William H. Scott, a resident of Lawrenceville, Allegheny County, Pennsylvania, came forward after the war to testify that Pvt. Henry Alonzo Greig and he had enlisted together in Co. E, 2d Pennsylvania Heavy Artillery in 1864 and that they had known each other at least three years prior to that. He also remembered that they entered the Battle at Chapin’s Farm on 29 September 1864 together but that Henry, wounded in the leg, did not return with the other men in his regiment when they “were compelled to fall back” leaving the enemy to occupy the ground “where he last saw Henry.”
Though these words were not comforting to Henry’s mother, they brought closure to her distress upon hearing of his falling in the engagement and they opened the door for her to seek a “Mother’s Pension” for her son’s service — a source of income the long suffering widow would need.
Before his death at Chapin’s Farm, Henry fought with the 2nd Pennsylvania Heavy Artillery “Provisionals” through the aggressive “overland campaign of 1864” that took the Provisionals from the Wilderness, to Spotsylvania, to Cold Harbor, to Petersburg — resulting in the loss of more than half their troop strength from battle casualties and sickness. Pvt. Greig survived all of these engagements, including the Battle of the Crater — which was a complete Union disaster — but he would not survive the Battle at Chapin’s Farm. The regimental history records that 2 officers and 12 men were killed in that engagement, along with 2 officers and 83 men captured or missing.
As evidence of her son’s service, Ellen Olivia (Burelle) Greig submitted three letters to the Pension Bureau that were written by her son from the trenches in front of Petersburg during August 1864. At this time, the Provisionals were still an independent unit in Burnside’s 9th Corps. Later in the month, they would be reunited with the men of the 2d PA. Heavy Artillery. These letters follow:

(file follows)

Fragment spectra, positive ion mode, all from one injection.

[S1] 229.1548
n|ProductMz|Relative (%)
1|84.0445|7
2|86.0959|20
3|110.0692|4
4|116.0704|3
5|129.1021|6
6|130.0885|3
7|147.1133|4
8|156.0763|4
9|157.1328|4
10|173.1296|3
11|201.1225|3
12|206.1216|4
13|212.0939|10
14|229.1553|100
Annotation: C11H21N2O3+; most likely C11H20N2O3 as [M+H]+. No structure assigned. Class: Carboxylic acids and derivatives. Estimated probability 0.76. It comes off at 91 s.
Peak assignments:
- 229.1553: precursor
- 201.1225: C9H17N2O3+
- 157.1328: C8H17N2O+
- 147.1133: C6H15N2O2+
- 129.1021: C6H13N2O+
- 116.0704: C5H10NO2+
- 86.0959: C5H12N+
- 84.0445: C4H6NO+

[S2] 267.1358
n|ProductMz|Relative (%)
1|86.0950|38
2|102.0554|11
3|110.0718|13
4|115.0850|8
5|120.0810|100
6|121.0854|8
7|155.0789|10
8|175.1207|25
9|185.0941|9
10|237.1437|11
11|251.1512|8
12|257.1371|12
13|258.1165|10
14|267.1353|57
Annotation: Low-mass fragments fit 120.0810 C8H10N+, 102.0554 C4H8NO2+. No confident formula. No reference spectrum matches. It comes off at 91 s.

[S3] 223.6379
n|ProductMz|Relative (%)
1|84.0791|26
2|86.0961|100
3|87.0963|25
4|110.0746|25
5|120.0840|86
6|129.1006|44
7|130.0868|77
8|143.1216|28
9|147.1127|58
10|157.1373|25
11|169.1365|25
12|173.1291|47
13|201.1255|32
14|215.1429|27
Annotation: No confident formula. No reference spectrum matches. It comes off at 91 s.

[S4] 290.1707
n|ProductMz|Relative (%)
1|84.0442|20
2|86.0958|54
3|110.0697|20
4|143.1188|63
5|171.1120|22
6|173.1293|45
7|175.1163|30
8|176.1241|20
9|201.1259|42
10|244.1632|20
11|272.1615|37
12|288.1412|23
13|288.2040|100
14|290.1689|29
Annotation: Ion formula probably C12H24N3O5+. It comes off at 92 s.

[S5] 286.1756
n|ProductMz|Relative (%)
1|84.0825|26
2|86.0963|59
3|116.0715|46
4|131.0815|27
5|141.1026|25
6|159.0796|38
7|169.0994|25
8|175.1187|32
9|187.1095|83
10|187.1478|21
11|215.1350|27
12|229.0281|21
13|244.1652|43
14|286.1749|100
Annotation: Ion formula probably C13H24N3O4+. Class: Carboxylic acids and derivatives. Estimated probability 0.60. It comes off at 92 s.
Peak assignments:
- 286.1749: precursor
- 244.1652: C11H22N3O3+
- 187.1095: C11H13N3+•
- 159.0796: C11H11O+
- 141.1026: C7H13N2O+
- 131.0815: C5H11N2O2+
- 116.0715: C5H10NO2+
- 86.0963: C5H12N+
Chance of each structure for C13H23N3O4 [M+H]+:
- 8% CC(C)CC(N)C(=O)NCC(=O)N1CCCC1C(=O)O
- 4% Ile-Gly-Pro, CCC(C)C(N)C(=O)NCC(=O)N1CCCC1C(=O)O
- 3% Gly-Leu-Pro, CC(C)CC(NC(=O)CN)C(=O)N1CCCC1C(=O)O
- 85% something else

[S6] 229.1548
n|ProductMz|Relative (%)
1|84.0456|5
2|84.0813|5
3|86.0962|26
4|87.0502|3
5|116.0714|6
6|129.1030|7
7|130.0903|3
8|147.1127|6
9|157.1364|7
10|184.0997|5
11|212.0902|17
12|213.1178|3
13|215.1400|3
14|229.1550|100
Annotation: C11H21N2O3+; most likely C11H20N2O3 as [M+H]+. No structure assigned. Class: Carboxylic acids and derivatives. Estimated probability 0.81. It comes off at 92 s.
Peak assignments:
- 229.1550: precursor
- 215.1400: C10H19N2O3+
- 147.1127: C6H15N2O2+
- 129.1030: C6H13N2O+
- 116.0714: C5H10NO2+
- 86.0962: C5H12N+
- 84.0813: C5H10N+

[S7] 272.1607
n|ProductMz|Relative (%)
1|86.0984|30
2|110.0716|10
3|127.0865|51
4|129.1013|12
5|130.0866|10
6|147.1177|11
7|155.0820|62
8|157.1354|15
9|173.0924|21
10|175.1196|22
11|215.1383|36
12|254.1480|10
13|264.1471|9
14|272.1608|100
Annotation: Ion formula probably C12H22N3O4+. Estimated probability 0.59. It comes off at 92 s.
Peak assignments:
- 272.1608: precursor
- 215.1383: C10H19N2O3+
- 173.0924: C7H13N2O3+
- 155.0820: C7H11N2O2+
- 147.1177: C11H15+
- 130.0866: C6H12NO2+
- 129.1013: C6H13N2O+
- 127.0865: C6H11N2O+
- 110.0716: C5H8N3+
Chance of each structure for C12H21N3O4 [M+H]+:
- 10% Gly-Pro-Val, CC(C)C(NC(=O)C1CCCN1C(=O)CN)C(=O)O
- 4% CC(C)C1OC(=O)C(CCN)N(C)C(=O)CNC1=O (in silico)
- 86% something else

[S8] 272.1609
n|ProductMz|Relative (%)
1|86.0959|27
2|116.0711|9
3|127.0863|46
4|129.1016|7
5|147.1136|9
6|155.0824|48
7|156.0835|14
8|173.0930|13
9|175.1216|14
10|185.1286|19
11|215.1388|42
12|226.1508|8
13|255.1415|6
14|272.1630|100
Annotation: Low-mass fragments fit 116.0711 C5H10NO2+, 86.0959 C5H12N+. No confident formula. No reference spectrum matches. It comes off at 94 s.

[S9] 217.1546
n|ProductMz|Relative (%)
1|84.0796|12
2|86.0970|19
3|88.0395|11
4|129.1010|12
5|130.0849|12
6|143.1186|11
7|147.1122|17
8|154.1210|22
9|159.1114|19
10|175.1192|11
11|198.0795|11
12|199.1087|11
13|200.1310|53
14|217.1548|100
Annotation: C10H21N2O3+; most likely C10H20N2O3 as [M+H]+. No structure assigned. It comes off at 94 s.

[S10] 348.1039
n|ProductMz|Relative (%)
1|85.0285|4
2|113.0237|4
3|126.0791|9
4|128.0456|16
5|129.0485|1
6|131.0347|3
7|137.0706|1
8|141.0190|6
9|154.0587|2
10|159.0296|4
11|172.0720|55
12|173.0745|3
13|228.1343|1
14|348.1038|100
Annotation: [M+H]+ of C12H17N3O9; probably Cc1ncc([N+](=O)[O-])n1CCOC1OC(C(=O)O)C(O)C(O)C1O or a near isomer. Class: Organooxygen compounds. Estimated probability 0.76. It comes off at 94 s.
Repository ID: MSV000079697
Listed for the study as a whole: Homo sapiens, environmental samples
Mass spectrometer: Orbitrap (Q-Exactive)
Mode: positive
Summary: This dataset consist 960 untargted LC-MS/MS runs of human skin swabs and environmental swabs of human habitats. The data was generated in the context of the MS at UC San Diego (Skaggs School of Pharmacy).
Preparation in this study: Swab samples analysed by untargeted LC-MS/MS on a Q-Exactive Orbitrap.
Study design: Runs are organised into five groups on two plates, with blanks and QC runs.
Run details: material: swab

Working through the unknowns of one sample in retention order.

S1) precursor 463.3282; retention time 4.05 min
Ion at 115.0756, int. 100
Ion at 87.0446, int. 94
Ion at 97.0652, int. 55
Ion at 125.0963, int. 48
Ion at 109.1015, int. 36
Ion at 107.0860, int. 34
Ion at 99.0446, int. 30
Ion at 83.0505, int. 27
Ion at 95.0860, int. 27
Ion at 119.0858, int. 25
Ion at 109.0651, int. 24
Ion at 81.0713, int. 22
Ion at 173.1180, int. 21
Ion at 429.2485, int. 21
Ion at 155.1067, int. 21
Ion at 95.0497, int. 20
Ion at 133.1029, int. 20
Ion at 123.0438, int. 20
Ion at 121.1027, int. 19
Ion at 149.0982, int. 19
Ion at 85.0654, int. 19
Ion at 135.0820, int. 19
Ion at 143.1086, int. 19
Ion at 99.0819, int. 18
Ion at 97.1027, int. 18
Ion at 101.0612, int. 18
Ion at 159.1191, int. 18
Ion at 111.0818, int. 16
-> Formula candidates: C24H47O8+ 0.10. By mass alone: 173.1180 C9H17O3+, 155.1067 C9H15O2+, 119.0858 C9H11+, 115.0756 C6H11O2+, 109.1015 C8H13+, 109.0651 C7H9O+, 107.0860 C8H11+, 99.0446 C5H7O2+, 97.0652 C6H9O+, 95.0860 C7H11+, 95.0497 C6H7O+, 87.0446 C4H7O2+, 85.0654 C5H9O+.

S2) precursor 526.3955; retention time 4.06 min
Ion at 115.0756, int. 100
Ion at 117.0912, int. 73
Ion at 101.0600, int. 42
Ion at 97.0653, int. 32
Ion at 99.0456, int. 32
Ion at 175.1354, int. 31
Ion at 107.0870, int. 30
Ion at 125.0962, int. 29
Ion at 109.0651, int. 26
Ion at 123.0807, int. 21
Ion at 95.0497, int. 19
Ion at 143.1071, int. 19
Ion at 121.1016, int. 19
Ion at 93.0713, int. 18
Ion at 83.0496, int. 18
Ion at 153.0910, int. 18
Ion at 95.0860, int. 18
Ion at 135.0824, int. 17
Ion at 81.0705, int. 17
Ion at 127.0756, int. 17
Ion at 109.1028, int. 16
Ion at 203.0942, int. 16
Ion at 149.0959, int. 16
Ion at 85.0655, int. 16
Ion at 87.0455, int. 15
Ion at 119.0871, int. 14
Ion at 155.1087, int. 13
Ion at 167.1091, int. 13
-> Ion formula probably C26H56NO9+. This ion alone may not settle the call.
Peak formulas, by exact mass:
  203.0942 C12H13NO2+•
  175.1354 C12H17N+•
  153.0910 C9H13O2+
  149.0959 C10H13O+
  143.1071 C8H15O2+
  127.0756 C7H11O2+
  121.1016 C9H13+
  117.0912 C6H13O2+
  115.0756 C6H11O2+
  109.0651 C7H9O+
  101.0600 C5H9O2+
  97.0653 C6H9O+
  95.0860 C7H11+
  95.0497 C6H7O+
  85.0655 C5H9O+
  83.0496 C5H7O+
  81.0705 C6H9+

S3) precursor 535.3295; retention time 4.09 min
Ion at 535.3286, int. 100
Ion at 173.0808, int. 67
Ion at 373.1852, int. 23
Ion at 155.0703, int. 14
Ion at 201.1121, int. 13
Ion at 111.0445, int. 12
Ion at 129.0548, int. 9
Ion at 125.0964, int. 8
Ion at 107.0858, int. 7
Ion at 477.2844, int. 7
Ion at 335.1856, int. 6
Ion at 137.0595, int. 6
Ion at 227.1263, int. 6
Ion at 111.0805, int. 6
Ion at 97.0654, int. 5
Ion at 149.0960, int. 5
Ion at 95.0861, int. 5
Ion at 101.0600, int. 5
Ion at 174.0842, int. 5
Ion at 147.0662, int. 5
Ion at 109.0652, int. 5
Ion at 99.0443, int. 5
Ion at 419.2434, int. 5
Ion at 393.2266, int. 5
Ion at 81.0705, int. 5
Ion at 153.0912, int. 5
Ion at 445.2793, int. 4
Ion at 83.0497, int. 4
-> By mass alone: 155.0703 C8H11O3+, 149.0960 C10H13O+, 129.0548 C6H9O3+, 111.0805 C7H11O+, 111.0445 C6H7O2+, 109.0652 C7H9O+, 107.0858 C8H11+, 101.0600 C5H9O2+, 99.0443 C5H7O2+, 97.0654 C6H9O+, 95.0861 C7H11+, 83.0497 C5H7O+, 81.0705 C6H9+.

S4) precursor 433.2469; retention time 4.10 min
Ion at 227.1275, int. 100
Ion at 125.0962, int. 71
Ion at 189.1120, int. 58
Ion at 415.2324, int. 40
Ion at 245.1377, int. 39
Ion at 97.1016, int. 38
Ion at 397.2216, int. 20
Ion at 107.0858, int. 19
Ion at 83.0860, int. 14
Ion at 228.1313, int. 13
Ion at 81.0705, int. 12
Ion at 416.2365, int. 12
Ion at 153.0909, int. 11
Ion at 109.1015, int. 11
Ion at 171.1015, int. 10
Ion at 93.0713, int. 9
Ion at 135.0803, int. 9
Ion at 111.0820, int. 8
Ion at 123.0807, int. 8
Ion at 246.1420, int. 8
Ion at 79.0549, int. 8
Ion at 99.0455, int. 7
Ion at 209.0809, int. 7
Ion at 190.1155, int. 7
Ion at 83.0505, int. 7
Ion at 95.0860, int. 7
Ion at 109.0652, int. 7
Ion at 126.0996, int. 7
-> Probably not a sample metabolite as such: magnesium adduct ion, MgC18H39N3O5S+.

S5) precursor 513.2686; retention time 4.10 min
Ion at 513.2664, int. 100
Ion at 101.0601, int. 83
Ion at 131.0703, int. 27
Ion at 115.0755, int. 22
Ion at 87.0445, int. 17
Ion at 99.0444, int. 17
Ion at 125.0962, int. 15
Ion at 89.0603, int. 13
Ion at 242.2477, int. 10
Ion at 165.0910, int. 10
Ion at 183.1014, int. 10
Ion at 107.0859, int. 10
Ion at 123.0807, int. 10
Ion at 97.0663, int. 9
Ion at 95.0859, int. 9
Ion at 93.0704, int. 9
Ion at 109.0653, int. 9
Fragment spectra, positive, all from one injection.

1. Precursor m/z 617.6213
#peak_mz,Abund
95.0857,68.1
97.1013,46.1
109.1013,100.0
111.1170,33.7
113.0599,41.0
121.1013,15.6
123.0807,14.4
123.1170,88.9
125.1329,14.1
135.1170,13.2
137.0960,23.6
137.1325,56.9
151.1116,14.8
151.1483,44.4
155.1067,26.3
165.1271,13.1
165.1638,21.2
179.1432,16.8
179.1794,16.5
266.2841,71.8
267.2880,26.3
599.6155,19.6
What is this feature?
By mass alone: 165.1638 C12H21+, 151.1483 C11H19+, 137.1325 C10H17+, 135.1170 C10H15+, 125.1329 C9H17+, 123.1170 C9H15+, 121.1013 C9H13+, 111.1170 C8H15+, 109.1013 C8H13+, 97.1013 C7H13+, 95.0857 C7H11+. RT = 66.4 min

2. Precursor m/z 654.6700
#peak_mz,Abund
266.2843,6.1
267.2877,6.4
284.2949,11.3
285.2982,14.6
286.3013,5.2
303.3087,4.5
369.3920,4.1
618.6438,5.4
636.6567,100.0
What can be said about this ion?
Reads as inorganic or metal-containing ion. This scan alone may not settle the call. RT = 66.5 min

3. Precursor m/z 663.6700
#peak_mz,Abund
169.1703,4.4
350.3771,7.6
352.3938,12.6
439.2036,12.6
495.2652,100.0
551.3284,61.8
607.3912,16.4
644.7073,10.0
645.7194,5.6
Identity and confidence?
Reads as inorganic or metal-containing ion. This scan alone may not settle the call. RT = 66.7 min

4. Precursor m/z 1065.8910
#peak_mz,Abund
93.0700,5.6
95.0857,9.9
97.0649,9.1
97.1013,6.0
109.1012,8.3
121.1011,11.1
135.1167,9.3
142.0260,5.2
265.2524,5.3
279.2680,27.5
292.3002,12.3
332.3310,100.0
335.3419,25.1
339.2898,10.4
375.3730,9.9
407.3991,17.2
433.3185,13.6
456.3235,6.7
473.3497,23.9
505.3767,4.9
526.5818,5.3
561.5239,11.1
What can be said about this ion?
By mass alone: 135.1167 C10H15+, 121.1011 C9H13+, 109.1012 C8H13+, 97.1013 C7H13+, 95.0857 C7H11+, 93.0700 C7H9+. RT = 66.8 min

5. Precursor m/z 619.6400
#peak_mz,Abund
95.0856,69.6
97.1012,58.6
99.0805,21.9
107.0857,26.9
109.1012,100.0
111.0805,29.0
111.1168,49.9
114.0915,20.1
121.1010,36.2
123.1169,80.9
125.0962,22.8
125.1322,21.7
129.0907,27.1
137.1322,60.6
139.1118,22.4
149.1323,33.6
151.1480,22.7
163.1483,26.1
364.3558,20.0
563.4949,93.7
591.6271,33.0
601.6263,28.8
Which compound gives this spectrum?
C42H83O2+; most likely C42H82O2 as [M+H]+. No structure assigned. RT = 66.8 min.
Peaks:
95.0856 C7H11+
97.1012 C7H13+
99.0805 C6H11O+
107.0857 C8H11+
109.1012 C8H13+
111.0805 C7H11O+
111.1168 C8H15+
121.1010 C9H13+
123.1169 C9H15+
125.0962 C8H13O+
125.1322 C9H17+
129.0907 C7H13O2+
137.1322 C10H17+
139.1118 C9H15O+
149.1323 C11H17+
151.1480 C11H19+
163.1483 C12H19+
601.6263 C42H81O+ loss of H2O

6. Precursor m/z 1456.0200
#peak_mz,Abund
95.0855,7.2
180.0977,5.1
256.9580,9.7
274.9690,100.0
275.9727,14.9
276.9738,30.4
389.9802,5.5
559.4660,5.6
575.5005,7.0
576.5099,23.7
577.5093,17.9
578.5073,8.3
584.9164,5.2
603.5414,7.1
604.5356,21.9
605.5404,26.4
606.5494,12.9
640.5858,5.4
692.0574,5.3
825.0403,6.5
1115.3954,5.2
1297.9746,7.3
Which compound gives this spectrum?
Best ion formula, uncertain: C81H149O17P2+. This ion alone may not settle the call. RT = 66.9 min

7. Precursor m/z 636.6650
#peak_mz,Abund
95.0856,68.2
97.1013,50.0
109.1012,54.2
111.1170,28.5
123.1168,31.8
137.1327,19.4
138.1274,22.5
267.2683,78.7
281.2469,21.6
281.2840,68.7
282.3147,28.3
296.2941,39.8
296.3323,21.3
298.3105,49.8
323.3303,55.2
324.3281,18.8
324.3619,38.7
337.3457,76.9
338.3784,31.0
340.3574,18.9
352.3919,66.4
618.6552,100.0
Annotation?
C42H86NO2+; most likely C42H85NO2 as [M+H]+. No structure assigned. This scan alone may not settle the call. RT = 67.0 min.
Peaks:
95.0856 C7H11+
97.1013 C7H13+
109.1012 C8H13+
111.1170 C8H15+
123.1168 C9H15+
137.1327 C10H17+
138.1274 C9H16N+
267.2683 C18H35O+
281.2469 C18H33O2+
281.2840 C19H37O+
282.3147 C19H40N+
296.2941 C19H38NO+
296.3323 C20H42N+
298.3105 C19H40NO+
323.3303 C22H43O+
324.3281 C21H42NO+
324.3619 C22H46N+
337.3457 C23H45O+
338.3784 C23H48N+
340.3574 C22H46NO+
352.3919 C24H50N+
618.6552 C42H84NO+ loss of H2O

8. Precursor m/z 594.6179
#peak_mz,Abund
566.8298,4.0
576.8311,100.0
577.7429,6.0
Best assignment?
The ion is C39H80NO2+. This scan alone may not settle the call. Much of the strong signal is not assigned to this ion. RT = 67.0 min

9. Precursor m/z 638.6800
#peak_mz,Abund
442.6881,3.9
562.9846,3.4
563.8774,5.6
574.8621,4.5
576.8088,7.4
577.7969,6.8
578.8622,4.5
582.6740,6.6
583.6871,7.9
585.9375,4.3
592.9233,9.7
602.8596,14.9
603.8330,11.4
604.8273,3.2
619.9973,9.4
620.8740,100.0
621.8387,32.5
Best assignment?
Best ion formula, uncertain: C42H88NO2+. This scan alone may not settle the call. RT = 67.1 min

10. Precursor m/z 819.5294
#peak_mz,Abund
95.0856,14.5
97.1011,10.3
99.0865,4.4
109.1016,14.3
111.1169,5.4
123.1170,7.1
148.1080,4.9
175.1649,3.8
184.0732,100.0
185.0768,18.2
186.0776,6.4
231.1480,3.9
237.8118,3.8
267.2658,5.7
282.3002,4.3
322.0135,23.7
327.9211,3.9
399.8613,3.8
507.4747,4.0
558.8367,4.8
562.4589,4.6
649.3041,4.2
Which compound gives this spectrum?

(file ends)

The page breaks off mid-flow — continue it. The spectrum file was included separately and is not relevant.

Camp Near Petersburg, Virginia
August 6th 
I take the liberty of writing you a few lines this morning to inform you that I am well & hearty but it is rather warm out here but not any more than a person could expect…We have been paid & I have been studying how I should go to work to send you some money. I don’t like the idea of sending it by mail for there is so many letters sent by mail now, & then I don’t like to send it by the Sanitary Commission for they are as bad as some of our officers, Some of Boys sent their watches by one of them down to City Point to have him Express them home & that is the last we have heard of watches then or anything else. But Lieutenant [Bernard] Mercer is a going down to City Point this afternoon & I think I will send 60 dollars by him to have him send it by Adams Express. I would of liked to send more but I did not get as much as I thought I would because I did not have any Certificate to show that I was a Veteran. I wrote to James this morning & sent 5 dollars in it for you. I was afraid to send much at a time but I must stop writing for this time. Tell Clara to write. I have written till I am almost tired. I will now close. Give my love to everybody in general & all your folks in particular. Accept the love & best wishes of your loving son, — Henry A. Greig